anonymous
  • anonymous
The following sequence of numbers is an arithmetic sequence. 10, 10.1, 10.01, 10.001, 10.0001, ... A. True B. False
Mathematics
  • Stacey Warren - Expert brainly.com
Hey! We 've verified this expert answer for you, click below to unlock the details :)
SOLVED
At vero eos et accusamus et iusto odio dignissimos ducimus qui blanditiis praesentium voluptatum deleniti atque corrupti quos dolores et quas molestias excepturi sint occaecati cupiditate non provident, similique sunt in culpa qui officia deserunt mollitia animi, id est laborum et dolorum fuga. Et harum quidem rerum facilis est et expedita distinctio. Nam libero tempore, cum soluta nobis est eligendi optio cumque nihil impedit quo minus id quod maxime placeat facere possimus, omnis voluptas assumenda est, omnis dolor repellendus. Itaque earum rerum hic tenetur a sapiente delectus, ut aut reiciendis voluptatibus maiores alias consequatur aut perferendis doloribus asperiores repellat.
schrodinger
  • schrodinger
I got my questions answered at brainly.com in under 10 minutes. Go to brainly.com now for free help!
tkhunny
  • tkhunny
1) Don't post problems with no work shown. 2) An arithmetic sequence is characterized by what?
anonymous
  • anonymous
A
anonymous
  • anonymous
you dont have to be a jerk @tkhunny

Looking for something else?

Not the answer you are looking for? Search for more explanations.

More answers

anonymous
  • anonymous
im sorry im not on a computer that i can show workon
anonymous
  • anonymous
Gee thnx...........
tkhunny
  • tkhunny
No one is being a jerk. I have suggested the actual rules you agreed to follow when you created a User ID. Show your work. There is no excuse for any other behavior. Please ignore the answer supplied by Sydney and answer my question. The answer will lead you to a correct solution.
tkhunny
  • tkhunny
Hogwash. If you can type words, you can communicate your work. Answer my question.
tkhunny
  • tkhunny
@sydneymmelin You're welcome to hang around and see the correct solution if you like. Who will answer the question? What characterizes an Arithmetic Sequence?
mathmale
  • mathmale
It may help if you find and type in an example of an arithmetic sequence and then do the same for an example of a geometric sequence. Knowledge of the formats of these two different types of sequences is essential if you're to correctly answer the problem at hand.
tkhunny
  • tkhunny
?? Isn't that the same question I asked? Who will answer it?
anonymous
  • anonymous
the same change over and over to the numbers.
tkhunny
  • tkhunny
Excellent. Do that to two pairs of numbers 10.1 - 10.0 = ?? 10.01 - 10.1 = ?? Do you get the same thing?
mathmale
  • mathmale
Dawson: I can see some truth and some fact in your response. Just with it were clearer. What kind of "change" are you talking about? And, Dawson, I'd like for you to provide an example of a geometric sequence.
anonymous
  • anonymous
no
anonymous
  • anonymous
decimal change?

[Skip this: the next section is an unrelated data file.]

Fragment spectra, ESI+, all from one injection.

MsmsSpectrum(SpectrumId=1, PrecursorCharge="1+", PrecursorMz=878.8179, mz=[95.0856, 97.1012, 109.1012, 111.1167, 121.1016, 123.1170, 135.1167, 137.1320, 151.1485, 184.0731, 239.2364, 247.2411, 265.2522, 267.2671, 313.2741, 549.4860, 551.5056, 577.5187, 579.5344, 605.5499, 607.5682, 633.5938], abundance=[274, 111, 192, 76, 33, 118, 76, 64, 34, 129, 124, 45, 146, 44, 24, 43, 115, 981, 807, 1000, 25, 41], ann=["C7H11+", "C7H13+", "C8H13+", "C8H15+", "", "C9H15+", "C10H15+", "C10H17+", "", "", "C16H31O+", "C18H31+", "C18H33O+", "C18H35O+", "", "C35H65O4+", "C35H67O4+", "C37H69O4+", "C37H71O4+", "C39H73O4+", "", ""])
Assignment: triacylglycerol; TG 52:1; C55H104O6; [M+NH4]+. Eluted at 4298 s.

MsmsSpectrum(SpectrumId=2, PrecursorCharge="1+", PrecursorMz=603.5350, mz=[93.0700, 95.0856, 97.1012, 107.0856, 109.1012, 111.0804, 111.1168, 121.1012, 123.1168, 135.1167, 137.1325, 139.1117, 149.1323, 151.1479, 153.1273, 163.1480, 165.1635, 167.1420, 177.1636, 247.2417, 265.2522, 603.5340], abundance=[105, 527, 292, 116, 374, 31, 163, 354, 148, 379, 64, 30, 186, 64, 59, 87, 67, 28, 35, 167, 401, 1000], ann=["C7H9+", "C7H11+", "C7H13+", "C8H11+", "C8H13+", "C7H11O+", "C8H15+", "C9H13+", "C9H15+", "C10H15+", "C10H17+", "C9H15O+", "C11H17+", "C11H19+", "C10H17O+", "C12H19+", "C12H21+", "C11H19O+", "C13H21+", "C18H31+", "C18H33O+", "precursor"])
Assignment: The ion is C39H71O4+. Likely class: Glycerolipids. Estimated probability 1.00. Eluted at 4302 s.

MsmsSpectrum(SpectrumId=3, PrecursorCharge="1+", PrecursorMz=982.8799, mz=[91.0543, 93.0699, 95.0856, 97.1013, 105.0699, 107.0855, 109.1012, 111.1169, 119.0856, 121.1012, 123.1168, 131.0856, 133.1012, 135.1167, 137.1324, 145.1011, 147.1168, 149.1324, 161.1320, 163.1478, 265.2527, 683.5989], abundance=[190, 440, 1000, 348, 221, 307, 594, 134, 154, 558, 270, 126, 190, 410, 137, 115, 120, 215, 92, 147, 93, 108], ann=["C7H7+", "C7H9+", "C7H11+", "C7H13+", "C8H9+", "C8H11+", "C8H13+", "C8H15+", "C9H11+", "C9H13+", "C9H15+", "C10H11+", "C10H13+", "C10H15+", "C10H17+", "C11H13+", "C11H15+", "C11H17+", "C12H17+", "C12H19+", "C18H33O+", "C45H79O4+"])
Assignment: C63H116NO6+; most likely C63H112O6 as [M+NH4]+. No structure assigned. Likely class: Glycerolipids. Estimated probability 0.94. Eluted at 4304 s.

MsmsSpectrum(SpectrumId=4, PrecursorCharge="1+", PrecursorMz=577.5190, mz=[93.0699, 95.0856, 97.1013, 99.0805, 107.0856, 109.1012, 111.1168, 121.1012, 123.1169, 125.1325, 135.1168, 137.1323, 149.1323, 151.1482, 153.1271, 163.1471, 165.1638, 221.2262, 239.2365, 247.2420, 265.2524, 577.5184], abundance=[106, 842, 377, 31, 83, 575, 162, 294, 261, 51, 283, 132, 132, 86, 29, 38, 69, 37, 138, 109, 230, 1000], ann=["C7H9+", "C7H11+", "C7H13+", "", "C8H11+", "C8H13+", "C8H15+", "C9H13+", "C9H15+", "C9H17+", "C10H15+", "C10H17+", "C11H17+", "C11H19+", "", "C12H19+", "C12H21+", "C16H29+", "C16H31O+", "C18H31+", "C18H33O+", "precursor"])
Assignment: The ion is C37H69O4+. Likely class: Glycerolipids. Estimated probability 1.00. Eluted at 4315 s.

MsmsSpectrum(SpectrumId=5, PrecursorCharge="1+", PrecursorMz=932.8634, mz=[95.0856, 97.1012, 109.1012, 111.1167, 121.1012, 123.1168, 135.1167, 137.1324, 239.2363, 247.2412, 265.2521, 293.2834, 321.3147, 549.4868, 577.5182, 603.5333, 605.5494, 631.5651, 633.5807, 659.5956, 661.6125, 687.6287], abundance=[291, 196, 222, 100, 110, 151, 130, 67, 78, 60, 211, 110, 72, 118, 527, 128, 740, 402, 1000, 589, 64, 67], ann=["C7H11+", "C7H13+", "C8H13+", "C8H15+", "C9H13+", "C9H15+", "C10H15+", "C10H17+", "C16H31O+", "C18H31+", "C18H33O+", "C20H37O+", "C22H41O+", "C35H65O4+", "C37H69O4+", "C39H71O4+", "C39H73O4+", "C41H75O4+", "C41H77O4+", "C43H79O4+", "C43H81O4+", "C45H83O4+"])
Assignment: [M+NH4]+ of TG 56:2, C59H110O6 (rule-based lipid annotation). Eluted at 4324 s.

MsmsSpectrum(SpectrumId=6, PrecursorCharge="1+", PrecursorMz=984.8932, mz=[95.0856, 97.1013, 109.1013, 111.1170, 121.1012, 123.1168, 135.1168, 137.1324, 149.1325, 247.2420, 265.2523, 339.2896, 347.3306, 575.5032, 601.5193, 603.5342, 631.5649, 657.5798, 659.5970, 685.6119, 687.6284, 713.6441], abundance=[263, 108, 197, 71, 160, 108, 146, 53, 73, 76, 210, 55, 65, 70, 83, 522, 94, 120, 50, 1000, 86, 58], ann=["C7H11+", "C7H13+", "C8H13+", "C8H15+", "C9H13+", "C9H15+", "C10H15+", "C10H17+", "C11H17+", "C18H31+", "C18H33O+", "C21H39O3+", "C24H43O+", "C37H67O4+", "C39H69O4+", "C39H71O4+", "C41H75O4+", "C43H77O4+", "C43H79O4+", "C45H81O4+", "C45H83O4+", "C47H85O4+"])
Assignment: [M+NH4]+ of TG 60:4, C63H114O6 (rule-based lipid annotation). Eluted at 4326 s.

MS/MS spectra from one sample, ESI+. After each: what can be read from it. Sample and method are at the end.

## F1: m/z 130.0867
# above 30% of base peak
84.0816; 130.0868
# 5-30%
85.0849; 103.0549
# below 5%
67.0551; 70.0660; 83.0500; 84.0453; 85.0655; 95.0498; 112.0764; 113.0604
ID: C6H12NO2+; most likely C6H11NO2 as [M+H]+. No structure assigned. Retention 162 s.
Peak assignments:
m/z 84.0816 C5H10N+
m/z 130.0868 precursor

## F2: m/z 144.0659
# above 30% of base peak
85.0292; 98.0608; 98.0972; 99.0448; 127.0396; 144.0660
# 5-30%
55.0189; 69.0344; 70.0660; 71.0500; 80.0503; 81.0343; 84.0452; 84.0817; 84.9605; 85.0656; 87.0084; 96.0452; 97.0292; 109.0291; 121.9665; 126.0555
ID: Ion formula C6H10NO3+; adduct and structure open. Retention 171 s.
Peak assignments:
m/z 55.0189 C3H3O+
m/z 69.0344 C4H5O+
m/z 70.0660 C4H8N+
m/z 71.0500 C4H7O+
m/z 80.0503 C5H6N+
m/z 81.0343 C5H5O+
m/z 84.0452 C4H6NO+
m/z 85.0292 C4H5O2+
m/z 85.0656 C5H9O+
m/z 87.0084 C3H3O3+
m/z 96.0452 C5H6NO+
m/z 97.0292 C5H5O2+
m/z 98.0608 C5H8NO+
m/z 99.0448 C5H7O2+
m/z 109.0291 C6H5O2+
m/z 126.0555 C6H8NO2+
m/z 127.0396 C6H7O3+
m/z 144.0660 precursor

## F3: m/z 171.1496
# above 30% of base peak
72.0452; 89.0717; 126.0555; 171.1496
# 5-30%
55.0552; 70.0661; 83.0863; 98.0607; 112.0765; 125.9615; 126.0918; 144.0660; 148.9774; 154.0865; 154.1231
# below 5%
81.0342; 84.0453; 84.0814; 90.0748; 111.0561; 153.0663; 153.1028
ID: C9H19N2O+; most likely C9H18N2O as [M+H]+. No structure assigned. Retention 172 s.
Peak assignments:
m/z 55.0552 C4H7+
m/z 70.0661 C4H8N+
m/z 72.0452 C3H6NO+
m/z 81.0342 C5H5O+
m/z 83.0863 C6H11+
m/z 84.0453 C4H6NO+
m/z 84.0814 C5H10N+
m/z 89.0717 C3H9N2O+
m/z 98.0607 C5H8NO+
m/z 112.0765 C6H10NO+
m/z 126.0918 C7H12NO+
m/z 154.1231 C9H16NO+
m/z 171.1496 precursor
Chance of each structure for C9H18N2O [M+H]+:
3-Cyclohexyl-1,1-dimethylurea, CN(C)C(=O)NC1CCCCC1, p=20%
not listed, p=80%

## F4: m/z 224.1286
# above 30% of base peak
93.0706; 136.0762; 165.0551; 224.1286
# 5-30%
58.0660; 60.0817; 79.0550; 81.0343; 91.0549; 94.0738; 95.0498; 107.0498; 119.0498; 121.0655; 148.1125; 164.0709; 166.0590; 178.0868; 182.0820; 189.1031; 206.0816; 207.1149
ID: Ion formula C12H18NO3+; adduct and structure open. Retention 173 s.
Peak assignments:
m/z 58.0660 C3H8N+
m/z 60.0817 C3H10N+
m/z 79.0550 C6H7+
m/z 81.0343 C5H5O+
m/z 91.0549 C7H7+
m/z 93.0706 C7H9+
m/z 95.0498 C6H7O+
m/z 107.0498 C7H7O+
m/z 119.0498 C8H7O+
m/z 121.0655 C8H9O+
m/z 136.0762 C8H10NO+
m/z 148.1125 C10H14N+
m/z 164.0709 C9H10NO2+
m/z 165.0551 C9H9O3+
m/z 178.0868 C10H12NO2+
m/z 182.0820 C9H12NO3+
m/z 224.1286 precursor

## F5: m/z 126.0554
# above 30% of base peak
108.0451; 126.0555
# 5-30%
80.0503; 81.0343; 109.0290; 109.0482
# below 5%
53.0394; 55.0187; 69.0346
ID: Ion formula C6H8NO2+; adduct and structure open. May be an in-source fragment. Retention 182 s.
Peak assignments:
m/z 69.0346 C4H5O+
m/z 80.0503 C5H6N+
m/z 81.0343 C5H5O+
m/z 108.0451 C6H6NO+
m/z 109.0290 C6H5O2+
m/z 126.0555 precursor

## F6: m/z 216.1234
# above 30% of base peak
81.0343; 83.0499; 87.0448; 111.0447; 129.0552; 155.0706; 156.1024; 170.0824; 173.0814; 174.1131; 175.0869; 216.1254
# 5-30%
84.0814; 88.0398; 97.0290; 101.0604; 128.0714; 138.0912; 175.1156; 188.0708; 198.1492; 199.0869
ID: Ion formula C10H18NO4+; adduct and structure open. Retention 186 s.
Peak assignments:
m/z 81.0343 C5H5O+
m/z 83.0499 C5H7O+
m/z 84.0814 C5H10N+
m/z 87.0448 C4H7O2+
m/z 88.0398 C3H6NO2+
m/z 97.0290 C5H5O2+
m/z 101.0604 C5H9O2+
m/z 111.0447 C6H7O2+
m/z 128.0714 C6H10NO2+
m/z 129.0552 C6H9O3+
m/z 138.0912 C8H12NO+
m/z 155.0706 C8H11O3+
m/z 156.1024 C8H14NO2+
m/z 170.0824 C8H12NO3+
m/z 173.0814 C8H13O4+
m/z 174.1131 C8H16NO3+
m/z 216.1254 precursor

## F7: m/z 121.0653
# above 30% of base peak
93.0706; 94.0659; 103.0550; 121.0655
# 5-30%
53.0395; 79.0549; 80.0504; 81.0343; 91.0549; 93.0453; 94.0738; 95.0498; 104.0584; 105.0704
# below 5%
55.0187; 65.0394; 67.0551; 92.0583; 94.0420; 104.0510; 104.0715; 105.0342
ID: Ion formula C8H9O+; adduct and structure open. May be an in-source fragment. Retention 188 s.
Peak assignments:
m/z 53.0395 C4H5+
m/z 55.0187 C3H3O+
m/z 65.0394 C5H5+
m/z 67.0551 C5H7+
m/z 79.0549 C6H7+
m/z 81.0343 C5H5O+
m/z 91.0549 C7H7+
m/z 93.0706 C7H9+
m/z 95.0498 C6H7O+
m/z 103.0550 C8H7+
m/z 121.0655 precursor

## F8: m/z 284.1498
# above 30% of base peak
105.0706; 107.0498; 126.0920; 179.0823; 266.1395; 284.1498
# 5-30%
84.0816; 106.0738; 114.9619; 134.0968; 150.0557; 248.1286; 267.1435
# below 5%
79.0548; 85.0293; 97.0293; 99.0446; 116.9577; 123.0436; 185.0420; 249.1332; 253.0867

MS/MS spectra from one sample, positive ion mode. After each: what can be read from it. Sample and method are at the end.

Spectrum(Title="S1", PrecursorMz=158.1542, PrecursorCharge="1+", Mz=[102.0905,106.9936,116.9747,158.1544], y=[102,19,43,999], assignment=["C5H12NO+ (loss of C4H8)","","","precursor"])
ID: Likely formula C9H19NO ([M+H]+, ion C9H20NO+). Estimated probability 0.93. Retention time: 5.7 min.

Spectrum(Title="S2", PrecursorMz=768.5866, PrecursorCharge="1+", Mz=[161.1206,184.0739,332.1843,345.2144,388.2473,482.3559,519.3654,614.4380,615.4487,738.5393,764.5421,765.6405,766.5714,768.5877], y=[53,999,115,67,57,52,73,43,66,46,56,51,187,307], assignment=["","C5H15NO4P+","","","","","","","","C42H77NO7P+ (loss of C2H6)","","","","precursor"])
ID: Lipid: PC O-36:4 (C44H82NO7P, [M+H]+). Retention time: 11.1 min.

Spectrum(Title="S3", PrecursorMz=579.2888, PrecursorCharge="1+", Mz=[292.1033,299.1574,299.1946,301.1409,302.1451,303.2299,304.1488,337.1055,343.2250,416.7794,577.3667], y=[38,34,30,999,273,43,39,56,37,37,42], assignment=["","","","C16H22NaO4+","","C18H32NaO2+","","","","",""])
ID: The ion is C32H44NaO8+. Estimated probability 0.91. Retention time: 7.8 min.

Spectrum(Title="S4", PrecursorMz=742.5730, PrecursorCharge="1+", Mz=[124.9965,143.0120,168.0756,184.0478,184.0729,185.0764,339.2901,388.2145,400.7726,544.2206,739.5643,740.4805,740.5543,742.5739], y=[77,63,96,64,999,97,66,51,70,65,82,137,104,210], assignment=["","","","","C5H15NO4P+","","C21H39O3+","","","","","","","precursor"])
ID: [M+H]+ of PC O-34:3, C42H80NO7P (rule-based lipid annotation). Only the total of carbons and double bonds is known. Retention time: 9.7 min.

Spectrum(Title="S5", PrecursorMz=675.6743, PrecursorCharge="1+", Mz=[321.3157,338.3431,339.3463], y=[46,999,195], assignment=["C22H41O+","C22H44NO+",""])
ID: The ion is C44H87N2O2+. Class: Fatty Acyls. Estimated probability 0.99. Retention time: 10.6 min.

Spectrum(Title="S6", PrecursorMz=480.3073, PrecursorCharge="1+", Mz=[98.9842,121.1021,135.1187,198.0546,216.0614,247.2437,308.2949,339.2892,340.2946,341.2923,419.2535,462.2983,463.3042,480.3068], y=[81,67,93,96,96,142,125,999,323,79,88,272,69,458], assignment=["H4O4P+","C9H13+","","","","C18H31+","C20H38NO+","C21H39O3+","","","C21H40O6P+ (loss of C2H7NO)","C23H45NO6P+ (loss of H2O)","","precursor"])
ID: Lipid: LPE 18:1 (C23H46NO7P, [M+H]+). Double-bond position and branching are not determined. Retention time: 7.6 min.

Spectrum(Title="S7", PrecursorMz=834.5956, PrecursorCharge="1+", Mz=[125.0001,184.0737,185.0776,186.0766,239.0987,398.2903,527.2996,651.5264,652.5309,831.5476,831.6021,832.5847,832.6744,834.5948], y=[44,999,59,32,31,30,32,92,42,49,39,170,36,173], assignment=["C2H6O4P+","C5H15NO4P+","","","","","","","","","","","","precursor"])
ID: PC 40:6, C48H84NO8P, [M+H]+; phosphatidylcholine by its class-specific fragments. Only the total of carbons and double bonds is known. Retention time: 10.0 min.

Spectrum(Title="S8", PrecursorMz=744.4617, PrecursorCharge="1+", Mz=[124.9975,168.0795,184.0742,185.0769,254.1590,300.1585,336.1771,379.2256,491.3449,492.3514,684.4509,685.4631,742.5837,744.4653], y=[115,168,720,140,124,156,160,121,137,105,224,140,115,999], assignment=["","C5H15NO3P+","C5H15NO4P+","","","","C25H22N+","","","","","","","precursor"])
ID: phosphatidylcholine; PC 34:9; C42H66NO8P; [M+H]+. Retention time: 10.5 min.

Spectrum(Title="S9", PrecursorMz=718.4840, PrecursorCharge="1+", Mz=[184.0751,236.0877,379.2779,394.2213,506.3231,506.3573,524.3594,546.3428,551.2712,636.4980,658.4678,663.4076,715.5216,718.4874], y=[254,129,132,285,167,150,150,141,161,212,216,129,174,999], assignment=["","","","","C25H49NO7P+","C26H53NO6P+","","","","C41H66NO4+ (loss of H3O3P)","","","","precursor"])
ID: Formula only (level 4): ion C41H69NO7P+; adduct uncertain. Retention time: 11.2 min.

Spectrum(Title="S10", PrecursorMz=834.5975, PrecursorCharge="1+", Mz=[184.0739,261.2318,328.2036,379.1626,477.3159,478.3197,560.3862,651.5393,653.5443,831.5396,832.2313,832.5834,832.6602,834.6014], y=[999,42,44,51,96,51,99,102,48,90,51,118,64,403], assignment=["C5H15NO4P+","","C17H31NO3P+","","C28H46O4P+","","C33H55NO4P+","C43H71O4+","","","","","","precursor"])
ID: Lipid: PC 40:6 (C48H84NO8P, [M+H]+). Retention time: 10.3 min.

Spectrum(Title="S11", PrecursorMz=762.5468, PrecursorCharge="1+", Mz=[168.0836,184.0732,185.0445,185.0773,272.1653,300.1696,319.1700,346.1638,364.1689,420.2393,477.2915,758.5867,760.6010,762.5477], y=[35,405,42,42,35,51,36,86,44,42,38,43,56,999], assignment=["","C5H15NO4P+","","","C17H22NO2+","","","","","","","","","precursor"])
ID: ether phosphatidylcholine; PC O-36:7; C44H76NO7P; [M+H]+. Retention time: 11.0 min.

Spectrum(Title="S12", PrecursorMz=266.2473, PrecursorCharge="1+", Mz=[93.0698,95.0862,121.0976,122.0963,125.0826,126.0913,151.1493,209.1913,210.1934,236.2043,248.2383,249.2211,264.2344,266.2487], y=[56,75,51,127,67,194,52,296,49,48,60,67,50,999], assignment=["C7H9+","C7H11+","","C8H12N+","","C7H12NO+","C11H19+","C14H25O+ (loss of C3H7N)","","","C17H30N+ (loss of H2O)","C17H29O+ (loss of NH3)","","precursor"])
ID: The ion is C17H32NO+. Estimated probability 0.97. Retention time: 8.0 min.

tkhunny
  • tkhunny
Done. Not Arithmetic and move on to the next problem. Good work. For Geometric Sequences, do the same thing, only use division, rather than subtraction.
anonymous
  • anonymous
or the placement of the one
mathmale
  • mathmale
Show us what you mean.
mathmale
  • mathmale
Dawson, show us what you mean by "change over and over to the numbers." when discussing "arithmetic sequence". Why not save time by looking up the formulas for arith. and geom. sequences?
mathmale
  • mathmale
With those in front of you, answering this question should become easy.
tkhunny
  • tkhunny
"same change"
anonymous
  • anonymous
|dw:1450120116434:dw|
mathmale
  • mathmale
So, if we're given the first and second terms of a sequence (type unknown), as y ou have been given, what exactly is the "change" from the first to the second element of the sequence, for 1) an arith sequence ? 2) a geometric sequence ?
tkhunny
  • tkhunny
Yes, the problem is designed so that you might become confused if you do not focus on the definition. Don't worry about the problem's attempts at distraction. Arithmetic: Same Different between ANY successive pairs. 1, 2, 3, 4, 5 Geometric: Same Ratio between ANY successive pairs. 1, 2, 4, 8, 16 Neither: Anything else - as in this case. 1 1.1 1.01 1.001
SolomonZelman
  • SolomonZelman
A0.B, A0.0B, A0.00B, A0.000B, A0.0000B, (A and B are digits) Would be, \(\large\color{#000000 }{ \displaystyle \left\{A0+B\times10^{-n} {\color{white}{\LARGE |}}\right\}^{\infty}_{n=1} }\) Is it possible to construct a pattern with A0 as the initial term?
SolomonZelman
  • SolomonZelman
(tnx for opening the question because I have something to think about:) )
mathmale
  • mathmale
|dw:1450120481473:dw|
anonymous
  • anonymous
yes
mathmale
  • mathmale
which is it?
mathmale
  • mathmale
arith or geom?
anonymous
  • anonymous
geom
SolomonZelman
  • SolomonZelman
\(a_{n+1}/a_{n}\) Would not yield the same output (r - ratio) \(\forall\)n. \(a_{n+1}-a_{n}\) Would not yield the same output (d - difference) \(\forall\)n.
SolomonZelman
  • SolomonZelman
(So, would your sequence satisfy the reuierements of arithmetic and/or geometric sequence?)
anonymous
  • anonymous
it would false right
SolomonZelman
  • SolomonZelman
yes, I would say... it is not an arithmetic sequence.

Looking for something else?

Not the answer you are looking for? Search for more explanations.